1 Corinthians 15:51-54 (NASB) Behold, I tell you a mystery; we shall not all sleep, but we shall all be changed, 52 in a moment, in the twinkling of an eye, at the last trumpet; for the trumpet will sound, and the dead will be raised imperishable, and we shall be changed. 53 For this perishable must put on the imperishable, and this mortal must put on immortality. 54 But when this perishable will have put on the imperishable, and this mortal will have put on immortality, then will come about the saying that is written, "DEATH IS SWALLOWED UP in victory.
When Christ returned in A.D. 70, with the sound of the trumpet, the dead were raised, and the living were changed. All believers put on immortality, and death was swallowed up - no more separation from God for those who believe.
Believers, we are no longer living in the "present evil age." We are living in the New Covenant age in which righteousness dwells. The righteousness of Christ is ours, eternal life is ours, immortality is ours.
It is imperative that we understand what this "present evil age" is if we are going to correctly understand the book of Galatians. Being delivered from the "present evil age" is what this book is all about. Jesus Christ died to deliver us from the curse of the law:
Galatians 3:10-13 (NASB) For as many as are of the works of the Law are under a curse; for it is written, "CURSED IS EVERYONE WHO DOES NOT ABIDE BY ALL THINGS WRITTEN IN THE BOOK OF THE LAW, TO PERFORM THEM." 11 Now that no one is justified by the Law before God is evident; for, "THE RIGHTEOUS MAN SHALL LIVE BY FAITH." 12 However, the Law is not of faith; on the contrary, "HE WHO PRACTICES THEM SHALL LIVE BY THEM." 13 Christ redeemed us from the curse of the Law, having become a curse for us-- for it is written, "CURSED IS EVERYONE WHO HANGS ON A TREE"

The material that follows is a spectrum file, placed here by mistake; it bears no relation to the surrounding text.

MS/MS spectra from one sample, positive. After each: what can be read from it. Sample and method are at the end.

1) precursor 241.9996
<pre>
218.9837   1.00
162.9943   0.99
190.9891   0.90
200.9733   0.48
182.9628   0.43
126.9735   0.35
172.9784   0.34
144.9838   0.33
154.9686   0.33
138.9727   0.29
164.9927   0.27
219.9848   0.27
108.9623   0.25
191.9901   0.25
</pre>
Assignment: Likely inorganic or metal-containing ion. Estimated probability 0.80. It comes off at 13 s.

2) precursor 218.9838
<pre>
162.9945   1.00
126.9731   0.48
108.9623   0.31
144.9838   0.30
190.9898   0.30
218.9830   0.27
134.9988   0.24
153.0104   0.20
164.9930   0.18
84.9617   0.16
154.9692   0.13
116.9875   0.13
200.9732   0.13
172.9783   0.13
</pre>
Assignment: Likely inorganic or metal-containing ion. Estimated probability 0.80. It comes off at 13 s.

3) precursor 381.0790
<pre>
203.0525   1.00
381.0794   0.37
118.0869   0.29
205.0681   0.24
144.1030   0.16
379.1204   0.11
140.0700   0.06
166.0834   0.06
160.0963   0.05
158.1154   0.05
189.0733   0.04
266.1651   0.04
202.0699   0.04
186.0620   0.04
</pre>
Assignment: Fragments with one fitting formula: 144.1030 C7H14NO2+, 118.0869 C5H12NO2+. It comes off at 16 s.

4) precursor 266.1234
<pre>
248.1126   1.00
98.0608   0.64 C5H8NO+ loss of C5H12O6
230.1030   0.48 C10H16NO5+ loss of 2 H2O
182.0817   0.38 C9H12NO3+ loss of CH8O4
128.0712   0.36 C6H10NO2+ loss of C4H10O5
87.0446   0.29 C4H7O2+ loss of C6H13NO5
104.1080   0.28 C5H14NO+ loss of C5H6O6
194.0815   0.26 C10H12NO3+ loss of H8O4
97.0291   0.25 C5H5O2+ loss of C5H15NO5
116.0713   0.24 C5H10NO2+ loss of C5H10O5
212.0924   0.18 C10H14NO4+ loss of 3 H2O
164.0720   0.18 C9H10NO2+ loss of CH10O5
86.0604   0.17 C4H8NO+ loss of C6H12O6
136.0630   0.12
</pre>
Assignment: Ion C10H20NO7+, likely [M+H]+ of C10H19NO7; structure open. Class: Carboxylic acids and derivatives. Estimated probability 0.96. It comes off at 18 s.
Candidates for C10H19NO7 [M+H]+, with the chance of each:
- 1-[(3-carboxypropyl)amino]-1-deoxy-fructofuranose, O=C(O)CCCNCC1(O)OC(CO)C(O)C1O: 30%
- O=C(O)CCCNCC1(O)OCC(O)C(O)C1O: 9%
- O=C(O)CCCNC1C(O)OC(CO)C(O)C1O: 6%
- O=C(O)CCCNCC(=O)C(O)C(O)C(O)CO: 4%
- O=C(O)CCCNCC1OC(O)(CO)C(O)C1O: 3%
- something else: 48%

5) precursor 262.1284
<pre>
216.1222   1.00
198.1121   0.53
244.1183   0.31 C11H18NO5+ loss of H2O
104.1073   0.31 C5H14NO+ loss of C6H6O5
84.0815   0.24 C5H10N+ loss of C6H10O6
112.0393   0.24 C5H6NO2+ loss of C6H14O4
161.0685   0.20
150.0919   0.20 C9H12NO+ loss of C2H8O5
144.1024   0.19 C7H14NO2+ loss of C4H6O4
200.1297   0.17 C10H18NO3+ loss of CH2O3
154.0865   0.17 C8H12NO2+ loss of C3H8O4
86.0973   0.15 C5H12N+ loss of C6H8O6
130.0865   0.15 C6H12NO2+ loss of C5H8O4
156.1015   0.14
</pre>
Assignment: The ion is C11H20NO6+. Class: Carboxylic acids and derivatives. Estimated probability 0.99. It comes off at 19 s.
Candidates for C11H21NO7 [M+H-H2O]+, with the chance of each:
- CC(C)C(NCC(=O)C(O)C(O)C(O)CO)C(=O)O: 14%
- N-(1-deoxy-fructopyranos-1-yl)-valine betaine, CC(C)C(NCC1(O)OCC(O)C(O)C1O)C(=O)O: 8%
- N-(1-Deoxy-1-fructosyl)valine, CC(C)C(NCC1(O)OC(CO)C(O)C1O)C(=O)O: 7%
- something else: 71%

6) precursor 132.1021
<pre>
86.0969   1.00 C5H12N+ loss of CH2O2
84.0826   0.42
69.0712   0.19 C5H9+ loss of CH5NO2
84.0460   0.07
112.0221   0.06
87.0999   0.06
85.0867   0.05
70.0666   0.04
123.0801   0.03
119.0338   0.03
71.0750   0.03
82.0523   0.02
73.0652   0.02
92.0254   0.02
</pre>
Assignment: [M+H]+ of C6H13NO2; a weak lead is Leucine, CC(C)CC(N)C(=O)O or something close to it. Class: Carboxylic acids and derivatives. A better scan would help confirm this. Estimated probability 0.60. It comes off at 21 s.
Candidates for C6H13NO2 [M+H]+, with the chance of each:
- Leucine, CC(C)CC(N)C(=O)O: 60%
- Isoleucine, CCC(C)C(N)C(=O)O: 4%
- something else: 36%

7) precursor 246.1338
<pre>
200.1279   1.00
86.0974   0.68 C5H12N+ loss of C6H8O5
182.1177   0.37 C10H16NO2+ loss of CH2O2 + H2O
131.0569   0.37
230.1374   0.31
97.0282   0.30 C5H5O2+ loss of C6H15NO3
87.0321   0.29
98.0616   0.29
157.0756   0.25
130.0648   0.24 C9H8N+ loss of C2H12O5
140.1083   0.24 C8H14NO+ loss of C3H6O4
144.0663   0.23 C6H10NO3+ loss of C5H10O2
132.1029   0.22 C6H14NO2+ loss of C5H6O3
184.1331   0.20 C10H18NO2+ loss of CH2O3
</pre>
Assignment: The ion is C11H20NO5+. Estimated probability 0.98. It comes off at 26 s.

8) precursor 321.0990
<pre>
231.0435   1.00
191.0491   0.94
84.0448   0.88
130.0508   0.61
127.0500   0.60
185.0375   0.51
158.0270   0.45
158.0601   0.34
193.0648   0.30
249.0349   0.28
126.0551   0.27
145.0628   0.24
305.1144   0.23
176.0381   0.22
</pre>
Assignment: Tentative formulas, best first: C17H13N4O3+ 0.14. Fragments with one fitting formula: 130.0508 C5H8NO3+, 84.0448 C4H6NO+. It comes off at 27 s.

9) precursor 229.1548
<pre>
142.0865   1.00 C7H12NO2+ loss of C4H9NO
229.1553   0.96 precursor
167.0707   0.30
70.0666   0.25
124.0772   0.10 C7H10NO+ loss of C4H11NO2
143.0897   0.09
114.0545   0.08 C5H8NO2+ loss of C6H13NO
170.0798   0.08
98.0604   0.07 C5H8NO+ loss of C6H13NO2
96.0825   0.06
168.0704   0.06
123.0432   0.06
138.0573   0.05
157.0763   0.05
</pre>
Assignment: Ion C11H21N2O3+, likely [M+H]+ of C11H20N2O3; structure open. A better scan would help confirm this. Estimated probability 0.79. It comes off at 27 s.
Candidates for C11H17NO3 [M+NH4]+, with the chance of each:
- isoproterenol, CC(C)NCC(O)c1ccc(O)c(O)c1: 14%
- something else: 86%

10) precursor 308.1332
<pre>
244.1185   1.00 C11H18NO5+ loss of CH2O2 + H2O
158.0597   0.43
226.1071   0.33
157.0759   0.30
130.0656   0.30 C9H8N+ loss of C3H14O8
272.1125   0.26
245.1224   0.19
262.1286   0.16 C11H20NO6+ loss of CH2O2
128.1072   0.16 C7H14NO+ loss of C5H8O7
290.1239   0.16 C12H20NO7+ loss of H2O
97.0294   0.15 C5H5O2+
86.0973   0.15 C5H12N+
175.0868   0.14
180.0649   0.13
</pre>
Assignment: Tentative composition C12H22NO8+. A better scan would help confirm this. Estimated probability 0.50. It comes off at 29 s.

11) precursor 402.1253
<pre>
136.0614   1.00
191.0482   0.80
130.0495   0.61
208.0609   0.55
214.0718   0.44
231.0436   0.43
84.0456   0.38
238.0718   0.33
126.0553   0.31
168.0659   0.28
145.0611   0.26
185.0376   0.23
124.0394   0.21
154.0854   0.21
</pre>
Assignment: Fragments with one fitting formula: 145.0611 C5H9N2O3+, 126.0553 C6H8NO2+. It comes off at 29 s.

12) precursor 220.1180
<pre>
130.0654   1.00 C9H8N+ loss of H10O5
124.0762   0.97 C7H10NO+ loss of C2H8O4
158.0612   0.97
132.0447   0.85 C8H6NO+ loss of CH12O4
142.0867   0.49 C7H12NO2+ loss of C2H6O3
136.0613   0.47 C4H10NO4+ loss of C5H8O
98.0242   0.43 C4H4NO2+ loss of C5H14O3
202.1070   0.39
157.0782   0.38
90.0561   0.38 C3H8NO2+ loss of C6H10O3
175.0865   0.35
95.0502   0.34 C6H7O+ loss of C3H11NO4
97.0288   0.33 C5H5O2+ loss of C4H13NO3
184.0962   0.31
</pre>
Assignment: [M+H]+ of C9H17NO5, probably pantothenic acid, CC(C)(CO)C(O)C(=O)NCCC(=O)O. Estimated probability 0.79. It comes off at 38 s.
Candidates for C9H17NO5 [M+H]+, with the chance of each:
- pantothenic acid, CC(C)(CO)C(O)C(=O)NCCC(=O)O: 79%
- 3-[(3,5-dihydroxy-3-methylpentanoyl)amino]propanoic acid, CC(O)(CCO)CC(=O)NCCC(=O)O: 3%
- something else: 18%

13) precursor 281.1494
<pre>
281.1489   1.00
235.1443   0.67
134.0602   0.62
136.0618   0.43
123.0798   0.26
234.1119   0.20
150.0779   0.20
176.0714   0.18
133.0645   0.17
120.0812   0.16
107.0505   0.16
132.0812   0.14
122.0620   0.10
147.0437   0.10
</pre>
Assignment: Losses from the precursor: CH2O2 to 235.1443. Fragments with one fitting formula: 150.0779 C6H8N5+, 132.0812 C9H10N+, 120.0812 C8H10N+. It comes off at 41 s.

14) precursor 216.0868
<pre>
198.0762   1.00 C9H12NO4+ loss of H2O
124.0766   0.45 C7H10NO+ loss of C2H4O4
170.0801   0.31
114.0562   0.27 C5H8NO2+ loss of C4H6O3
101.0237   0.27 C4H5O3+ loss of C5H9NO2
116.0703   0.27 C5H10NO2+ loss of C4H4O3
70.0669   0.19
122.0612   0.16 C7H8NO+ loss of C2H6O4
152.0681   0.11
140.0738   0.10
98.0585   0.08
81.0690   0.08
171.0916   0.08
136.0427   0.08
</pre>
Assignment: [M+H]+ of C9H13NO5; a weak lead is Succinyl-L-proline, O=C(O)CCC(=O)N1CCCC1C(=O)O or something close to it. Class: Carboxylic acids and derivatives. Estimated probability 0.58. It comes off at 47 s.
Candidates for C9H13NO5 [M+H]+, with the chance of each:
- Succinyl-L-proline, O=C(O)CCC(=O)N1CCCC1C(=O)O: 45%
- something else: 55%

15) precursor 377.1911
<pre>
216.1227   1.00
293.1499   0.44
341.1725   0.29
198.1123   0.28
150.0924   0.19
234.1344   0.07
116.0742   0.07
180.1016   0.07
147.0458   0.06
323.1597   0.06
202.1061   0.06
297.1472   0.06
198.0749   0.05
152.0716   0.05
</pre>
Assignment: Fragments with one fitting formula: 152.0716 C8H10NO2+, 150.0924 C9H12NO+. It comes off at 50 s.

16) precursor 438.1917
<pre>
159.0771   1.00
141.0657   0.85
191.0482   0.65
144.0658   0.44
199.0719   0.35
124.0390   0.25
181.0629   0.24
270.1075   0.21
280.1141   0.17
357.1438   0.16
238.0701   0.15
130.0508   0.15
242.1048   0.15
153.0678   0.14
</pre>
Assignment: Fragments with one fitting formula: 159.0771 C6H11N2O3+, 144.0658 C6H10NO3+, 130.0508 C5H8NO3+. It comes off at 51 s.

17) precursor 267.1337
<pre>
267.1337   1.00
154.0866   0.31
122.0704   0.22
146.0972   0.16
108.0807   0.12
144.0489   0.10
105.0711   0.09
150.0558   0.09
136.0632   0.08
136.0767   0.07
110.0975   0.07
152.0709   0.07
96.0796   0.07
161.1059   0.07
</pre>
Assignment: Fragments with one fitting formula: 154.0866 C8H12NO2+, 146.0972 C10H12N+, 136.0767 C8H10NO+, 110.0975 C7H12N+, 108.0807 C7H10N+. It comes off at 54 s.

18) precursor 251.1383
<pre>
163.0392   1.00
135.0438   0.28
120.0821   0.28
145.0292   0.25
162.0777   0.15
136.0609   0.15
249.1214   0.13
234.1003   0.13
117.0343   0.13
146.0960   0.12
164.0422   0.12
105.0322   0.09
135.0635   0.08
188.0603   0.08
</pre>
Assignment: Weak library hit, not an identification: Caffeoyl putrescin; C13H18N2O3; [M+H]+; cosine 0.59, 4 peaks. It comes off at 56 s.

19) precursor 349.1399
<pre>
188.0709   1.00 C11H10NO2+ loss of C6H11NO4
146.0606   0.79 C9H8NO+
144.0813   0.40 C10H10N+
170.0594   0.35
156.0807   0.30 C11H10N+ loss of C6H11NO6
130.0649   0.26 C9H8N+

Being delivered from the curse of the law is the same as being delivered from the "present evil age". The law was in effect in the "present age."
Galatians 4:4-5 (NASB) But when the fullness of the time came, God sent forth His Son, born of a woman, born under the Law, 5 in order that He might redeem those who were under the Law, that we might receive the adoption as sons.
The Old Covenant age was an age of death, condemnation, darkness, and separation from God. Jesus Christ, by his sacrificial death redeemed us from that age.
We have received grace and peace, because of the work of Christ on Calvary. The Gospel is all of grace, and therefor, God gets all the glory:
Galatians 1:5 (NASB) to whom be the glory forevermore. Amen.
The word translated here as "forevermore" is the Greek word aion. This is the same word used in verse 4, translated "age." A better translation here, perhaps, would be: "to whom be the glory age upon age."
This is a doxology, an ascription of glory to God, which is almost always used as a benediction at the conclusion of a letter. But here Paul uses a doxology in his salutation. I believe his purpose is this: the real issue at stake here is the glory of God. By their insistence on human achievement, the false teachers of Galatia were downgrading and minimizing what God has done. To add to God's work, is to glorify man and dishonor God. But by pointing to the all-sufficiency of Christ and His finished work, Paul was magnifying God's grace and ascribing glory to Him.
If we understand the condition of our hearts apart from Christ and our own inability to do anything to make ourselves right with God, then it would be sheer arrogance to think that a person can be saved by his own works of righteousness. The biggest problem a man has with grace is an exalted view of himself. He does not think that his spiritual condition is really all that desperate. He does not think that his sin is really all that bad. He considers that God must surely grade on a curve, and since there are people worse than himself, then surely he is okay with God. Such reasoning exalts man and takes a low view of God.
Let's pause for a moment to take a look at our own standing before God. Have you rested all of your hope and trust for eternity in Jesus Christ and His vicarious work? Jesus did not die to "add" to our righteousness. He died in our place! The only righteousness that can stand before the holy presence of God for eternity is that of Jesus Christ alone. And if you trust Him, and Him alone, He gives you His righteousness:
2 Corinthians 5:21 (NASB) He made Him who knew no sin to be sin on our behalf, that we might become the righteousness of God in Him.